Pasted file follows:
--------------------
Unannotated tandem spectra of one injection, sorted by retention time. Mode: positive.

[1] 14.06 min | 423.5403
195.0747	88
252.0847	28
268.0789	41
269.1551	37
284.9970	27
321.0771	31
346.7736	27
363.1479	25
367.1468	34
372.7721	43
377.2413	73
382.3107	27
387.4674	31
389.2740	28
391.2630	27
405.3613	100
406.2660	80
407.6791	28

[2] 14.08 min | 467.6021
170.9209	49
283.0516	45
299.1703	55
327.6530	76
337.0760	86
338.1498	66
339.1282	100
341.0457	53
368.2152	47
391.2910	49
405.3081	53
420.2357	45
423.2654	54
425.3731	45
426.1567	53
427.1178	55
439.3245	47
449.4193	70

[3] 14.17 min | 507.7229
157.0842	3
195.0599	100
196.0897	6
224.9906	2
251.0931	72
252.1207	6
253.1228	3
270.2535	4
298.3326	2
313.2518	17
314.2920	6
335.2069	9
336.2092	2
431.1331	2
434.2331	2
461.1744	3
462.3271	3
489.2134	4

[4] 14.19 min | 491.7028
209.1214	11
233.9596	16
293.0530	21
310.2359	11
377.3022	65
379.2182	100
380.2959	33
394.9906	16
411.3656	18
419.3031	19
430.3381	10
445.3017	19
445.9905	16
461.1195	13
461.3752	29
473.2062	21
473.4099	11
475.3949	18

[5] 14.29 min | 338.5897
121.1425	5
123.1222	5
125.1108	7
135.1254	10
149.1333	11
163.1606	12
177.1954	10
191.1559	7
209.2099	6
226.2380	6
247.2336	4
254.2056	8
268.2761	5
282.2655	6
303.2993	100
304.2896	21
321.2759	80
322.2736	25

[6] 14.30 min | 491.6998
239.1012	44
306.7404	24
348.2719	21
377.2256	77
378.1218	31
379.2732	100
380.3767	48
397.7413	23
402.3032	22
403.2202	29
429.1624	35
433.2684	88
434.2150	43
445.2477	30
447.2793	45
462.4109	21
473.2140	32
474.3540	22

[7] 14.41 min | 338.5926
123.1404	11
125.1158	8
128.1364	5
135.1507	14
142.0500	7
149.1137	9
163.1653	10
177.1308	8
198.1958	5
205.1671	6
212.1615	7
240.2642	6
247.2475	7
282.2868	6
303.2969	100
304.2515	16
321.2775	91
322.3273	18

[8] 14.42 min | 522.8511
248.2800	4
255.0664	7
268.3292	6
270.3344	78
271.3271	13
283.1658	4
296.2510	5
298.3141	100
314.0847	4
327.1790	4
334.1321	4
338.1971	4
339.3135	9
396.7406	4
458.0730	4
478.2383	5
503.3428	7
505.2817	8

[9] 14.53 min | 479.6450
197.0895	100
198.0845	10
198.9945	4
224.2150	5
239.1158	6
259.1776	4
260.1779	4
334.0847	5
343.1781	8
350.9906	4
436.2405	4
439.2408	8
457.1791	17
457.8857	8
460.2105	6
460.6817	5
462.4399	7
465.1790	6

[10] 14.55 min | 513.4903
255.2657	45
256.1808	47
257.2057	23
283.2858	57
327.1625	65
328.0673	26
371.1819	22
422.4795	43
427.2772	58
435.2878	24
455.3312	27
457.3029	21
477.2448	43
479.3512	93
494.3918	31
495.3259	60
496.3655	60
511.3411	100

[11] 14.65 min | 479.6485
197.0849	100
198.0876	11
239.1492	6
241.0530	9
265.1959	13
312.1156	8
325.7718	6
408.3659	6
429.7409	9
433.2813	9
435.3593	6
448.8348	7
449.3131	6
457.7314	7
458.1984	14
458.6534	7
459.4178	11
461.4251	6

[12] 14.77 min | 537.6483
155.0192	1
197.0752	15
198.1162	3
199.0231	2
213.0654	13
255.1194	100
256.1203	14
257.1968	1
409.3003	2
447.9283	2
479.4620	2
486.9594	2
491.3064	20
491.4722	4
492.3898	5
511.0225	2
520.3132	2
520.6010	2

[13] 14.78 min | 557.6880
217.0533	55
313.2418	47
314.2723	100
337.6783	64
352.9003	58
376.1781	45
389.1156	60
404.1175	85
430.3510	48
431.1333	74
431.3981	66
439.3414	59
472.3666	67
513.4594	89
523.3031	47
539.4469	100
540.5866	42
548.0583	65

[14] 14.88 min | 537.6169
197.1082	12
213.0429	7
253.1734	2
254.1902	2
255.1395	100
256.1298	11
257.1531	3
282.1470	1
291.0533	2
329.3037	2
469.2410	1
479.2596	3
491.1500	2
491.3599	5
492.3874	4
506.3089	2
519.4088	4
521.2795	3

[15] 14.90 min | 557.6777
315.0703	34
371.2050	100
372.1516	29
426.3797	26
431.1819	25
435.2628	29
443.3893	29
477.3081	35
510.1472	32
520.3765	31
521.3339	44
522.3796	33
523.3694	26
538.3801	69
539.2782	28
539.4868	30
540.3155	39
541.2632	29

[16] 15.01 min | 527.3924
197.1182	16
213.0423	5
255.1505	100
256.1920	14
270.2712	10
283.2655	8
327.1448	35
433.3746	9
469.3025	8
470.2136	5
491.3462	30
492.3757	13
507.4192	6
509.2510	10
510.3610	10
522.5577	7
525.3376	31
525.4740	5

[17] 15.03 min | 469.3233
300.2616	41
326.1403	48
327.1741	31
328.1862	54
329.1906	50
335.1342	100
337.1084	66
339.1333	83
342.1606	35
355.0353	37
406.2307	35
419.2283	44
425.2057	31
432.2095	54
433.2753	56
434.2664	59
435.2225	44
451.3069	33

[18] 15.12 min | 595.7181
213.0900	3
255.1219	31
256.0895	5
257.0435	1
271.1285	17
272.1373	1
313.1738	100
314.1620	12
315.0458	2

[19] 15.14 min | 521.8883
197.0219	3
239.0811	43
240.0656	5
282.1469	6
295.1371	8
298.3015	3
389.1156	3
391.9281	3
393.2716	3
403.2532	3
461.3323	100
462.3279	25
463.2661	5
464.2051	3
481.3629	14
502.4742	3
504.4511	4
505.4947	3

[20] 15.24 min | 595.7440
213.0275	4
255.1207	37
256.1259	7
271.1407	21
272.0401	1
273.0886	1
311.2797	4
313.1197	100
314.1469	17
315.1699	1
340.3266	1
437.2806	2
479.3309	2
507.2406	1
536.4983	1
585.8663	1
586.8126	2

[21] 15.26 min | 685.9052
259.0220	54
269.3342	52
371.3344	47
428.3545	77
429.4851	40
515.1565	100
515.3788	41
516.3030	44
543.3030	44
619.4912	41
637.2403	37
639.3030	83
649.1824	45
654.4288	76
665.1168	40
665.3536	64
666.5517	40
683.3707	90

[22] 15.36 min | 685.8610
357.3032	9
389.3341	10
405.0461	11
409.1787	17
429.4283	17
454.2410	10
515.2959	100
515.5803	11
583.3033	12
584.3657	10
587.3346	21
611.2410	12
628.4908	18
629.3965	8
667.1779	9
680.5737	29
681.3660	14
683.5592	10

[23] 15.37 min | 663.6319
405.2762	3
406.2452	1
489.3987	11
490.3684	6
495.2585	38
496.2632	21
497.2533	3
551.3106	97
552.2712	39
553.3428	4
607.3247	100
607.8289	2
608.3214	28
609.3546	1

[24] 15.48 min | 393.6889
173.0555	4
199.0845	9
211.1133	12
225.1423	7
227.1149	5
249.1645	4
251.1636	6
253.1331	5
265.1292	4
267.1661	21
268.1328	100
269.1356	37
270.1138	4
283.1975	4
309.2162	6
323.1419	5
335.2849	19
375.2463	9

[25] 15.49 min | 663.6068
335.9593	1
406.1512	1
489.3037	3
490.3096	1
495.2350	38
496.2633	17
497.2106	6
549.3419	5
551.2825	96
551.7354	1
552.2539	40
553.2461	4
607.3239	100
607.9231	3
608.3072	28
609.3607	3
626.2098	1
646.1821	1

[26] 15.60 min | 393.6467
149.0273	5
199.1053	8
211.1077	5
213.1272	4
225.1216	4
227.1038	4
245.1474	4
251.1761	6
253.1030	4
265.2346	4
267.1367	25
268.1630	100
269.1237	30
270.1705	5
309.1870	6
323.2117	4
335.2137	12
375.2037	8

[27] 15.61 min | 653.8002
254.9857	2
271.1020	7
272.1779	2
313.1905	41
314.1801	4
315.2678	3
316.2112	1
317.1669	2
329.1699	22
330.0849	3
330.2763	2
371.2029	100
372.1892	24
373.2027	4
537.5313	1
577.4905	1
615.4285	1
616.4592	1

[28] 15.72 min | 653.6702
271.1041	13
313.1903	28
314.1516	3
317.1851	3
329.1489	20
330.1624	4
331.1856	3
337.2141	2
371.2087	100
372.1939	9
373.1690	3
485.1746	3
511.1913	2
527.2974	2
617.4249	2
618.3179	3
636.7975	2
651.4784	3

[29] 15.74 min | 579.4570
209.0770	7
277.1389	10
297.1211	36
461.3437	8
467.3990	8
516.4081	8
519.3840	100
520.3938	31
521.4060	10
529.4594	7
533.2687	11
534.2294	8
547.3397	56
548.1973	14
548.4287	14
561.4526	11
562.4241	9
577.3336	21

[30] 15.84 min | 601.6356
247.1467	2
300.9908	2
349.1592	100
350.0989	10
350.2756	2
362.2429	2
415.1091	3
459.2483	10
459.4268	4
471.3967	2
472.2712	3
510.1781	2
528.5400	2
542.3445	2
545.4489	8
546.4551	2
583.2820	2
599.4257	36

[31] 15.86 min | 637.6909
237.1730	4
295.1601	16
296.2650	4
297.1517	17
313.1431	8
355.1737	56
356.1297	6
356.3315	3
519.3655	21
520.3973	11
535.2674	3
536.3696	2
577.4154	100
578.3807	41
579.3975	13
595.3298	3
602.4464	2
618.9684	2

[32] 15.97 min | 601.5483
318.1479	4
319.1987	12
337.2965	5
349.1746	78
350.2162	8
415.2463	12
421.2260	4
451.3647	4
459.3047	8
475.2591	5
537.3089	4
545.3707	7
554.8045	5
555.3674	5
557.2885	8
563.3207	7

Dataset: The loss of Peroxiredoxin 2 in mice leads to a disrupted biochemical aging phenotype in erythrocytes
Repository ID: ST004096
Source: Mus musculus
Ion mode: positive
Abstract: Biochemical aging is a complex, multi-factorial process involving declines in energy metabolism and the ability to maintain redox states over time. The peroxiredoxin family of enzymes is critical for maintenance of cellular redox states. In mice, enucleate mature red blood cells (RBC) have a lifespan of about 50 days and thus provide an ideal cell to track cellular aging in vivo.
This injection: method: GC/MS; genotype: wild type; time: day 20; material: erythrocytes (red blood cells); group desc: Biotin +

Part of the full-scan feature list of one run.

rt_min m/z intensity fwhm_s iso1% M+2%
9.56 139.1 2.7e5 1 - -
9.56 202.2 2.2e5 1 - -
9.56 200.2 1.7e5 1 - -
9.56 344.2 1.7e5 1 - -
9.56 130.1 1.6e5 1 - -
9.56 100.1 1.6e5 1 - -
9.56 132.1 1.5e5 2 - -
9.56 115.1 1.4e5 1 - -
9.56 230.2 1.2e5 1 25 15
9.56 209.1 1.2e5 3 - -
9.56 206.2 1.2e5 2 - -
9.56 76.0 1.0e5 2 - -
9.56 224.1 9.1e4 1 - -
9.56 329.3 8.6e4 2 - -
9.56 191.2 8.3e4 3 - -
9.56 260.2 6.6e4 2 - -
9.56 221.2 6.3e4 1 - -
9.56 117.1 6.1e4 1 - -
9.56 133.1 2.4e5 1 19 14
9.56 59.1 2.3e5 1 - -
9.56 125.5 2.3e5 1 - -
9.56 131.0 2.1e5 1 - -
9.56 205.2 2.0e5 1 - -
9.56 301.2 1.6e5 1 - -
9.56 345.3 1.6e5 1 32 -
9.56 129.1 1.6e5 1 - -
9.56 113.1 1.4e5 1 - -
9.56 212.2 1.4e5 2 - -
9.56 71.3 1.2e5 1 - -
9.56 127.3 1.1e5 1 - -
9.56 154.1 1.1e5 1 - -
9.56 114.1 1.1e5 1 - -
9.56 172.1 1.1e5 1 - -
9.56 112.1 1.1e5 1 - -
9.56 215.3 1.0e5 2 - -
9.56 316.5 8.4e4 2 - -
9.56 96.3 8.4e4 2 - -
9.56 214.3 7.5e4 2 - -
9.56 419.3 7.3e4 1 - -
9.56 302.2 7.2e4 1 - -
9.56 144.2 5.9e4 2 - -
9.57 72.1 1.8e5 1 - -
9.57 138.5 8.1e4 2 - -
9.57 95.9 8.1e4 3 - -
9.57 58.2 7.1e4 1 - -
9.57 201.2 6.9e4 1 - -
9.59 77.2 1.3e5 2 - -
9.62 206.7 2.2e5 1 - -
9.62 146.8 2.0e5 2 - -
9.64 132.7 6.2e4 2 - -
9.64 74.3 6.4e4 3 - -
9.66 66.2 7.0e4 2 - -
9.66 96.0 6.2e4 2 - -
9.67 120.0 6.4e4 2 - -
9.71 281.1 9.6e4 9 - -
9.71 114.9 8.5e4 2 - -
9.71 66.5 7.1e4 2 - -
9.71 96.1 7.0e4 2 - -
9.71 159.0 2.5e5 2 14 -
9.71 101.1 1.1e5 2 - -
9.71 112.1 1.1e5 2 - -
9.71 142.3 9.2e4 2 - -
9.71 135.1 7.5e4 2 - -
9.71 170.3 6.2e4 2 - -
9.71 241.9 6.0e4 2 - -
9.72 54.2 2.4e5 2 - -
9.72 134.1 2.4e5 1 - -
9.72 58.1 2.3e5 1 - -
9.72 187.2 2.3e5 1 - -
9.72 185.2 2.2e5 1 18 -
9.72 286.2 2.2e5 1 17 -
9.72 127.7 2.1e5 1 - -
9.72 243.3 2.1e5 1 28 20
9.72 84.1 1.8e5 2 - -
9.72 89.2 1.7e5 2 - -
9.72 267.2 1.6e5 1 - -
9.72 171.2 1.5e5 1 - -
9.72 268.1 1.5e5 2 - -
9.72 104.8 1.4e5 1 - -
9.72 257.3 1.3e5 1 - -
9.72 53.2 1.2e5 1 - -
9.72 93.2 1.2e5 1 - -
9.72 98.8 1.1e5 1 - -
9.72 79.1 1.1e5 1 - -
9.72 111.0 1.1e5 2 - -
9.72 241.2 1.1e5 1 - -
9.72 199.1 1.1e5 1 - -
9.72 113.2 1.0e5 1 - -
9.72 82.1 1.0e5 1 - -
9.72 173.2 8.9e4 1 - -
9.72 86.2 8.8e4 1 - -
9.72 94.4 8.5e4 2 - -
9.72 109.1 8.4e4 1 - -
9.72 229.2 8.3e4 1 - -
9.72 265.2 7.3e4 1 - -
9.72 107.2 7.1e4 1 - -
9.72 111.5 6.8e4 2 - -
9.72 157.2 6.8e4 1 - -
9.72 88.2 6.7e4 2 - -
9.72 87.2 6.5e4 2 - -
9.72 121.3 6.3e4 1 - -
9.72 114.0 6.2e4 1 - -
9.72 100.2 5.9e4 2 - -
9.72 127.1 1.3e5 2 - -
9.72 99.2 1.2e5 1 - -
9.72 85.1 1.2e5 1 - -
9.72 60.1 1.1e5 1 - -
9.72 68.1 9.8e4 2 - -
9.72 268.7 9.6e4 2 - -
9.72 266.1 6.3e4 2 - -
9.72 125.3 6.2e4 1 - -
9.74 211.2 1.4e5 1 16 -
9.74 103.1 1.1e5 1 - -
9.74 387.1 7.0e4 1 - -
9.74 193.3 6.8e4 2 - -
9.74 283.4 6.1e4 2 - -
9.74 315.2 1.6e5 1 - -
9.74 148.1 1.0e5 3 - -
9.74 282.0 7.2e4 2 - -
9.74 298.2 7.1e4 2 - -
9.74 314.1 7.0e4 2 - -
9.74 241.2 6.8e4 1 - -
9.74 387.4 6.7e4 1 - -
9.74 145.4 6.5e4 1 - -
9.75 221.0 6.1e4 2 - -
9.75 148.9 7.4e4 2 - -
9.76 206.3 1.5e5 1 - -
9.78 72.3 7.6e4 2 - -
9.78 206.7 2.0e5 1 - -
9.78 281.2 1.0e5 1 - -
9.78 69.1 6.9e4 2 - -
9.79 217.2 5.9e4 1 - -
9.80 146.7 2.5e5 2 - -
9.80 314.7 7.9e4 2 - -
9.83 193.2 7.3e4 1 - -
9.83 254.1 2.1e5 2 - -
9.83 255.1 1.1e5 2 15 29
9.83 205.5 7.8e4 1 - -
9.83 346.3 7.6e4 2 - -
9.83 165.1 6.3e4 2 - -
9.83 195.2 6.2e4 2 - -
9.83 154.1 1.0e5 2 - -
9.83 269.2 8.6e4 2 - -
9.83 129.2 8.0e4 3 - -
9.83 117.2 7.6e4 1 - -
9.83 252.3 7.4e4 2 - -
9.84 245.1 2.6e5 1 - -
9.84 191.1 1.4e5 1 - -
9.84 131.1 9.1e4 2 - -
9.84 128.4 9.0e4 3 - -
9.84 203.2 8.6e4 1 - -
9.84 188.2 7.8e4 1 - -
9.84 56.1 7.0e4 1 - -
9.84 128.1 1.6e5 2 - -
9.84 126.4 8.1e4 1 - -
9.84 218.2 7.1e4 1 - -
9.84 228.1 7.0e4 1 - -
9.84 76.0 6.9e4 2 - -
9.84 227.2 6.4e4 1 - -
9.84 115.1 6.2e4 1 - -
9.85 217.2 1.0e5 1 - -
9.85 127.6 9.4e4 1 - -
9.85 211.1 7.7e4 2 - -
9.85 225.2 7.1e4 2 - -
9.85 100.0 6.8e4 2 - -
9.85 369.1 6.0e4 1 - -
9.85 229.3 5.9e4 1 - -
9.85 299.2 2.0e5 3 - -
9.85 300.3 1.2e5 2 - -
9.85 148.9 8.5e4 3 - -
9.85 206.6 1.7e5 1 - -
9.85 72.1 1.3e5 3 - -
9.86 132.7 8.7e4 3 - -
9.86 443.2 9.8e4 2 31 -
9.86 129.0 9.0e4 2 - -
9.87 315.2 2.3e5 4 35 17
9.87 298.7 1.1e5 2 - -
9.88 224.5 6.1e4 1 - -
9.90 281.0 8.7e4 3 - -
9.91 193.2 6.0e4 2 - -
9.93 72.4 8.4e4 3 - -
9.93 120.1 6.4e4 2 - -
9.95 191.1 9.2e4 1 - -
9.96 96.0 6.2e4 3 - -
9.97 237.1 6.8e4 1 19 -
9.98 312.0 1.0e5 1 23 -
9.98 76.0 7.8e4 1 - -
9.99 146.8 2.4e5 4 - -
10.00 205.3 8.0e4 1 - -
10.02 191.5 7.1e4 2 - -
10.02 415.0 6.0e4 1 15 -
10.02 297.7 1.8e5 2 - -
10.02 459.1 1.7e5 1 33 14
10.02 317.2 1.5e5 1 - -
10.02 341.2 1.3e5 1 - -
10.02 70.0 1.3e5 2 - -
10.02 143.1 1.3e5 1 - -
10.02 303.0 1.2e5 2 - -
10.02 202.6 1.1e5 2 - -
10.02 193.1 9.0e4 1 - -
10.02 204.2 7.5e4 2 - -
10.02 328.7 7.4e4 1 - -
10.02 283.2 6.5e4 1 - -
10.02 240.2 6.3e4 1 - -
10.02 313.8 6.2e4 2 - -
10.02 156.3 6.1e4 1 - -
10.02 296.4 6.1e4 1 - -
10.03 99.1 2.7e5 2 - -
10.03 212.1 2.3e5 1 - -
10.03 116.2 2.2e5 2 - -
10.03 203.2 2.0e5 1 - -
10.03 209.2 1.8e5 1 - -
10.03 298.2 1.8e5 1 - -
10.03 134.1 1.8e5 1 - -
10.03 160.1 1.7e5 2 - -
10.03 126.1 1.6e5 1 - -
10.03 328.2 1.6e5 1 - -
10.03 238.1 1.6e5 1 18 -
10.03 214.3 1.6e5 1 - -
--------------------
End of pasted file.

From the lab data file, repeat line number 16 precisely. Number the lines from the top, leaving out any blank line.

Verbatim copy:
389.2740	28